When you first try silent meditation, it can feel rather difficult or even uncomfortable to sit still and stay focused. The mind is constantly prowling and analyzing. Even if you close your eyes, your other senses – like smell, touch, hearing and taste – start feeding your brain subtle bits of information that tempt you to pay attention to the outer world. And when you’re thinking or processing sensory impressions, you can’t possibly connect with the silence and beauty of the inner landscape.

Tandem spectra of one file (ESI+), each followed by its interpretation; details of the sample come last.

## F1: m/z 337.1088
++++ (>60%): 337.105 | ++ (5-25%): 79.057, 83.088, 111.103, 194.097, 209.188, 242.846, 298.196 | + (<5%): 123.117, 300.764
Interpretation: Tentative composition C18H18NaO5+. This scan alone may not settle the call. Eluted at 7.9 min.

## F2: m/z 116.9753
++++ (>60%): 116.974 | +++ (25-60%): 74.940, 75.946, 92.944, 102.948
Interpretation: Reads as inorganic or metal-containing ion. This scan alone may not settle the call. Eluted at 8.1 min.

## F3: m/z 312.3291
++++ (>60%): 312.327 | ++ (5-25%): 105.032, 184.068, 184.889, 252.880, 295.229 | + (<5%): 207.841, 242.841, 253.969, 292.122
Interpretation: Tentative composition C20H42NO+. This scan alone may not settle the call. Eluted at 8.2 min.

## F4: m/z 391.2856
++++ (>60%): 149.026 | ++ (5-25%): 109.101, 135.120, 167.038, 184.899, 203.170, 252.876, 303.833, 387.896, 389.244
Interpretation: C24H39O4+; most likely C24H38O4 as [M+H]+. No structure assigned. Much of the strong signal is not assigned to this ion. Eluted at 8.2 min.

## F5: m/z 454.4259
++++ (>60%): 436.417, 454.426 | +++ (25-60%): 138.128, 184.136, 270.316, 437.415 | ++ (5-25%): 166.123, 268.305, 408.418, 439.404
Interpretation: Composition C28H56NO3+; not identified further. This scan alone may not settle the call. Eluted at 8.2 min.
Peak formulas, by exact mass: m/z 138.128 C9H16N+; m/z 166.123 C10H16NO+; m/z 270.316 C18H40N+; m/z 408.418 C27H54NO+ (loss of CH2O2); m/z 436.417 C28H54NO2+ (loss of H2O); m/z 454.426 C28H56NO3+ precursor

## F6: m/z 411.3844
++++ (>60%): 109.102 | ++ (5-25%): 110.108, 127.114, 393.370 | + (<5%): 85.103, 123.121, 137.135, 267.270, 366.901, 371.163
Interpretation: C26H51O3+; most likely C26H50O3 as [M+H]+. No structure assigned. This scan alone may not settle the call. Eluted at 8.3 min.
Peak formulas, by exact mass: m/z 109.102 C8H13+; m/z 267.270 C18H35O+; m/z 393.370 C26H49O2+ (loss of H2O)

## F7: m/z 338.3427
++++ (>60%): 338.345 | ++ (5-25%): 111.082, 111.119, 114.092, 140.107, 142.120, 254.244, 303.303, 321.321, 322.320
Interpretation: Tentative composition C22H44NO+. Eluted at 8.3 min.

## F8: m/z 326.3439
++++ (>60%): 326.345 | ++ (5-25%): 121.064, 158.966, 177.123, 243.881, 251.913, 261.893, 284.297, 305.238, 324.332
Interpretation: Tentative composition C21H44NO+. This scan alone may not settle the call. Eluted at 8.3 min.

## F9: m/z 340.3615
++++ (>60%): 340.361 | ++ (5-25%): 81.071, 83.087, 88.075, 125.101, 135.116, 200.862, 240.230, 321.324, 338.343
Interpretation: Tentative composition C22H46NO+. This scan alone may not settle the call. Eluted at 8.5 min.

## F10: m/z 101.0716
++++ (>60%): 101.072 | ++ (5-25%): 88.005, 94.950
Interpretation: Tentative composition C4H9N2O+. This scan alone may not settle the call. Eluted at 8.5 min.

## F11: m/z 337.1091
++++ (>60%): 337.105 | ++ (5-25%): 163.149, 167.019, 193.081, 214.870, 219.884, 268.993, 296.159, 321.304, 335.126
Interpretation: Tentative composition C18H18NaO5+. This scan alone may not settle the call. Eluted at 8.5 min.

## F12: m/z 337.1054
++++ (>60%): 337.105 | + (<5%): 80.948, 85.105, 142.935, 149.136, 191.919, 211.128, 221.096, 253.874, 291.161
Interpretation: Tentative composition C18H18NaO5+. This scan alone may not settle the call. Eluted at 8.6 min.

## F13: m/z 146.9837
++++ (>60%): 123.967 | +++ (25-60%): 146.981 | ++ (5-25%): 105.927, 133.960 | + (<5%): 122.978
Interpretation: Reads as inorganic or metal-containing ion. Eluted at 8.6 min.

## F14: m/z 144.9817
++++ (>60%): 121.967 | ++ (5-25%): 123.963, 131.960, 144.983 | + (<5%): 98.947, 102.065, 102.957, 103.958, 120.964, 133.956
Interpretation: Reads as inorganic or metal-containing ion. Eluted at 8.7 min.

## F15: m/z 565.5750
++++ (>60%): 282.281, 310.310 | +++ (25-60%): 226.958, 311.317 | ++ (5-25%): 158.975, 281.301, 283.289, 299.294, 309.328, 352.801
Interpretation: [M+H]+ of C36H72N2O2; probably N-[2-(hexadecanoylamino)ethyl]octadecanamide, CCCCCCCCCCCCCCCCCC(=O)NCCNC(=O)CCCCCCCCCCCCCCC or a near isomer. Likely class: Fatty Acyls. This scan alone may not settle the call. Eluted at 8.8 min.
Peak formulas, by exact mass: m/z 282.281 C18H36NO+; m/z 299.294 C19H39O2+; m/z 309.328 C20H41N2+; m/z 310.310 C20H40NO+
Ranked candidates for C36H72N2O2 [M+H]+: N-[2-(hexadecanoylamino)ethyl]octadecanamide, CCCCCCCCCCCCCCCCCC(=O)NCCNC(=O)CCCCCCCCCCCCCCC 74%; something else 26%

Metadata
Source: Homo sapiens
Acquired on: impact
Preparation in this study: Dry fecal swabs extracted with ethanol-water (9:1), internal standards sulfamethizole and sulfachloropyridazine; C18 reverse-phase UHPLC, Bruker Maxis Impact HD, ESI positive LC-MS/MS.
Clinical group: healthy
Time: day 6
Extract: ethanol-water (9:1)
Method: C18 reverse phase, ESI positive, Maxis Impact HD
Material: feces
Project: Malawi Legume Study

Frater Perdurabo, one of the first Europeans to study meditation in the 19th century, described the deeper levels of meditation – which enlightened sages and saints have experienced – by using the metaphor of a high-altitude lake:
Think of a lake into which five glaciers move. These glaciers are the senses. While ice (the impressions) is breaking off constantly into the lake, the waters are troubled. If the glaciers are stopped the surface becomes calm; and then, and only then, can it reflect unbroken the disk of the sum. This sun is the “soul” or “God.”
It’s no simple task to calm the senses and make the “waters of the mind” smooth, but it gets much easier with regular practice.
image credit: Vambo25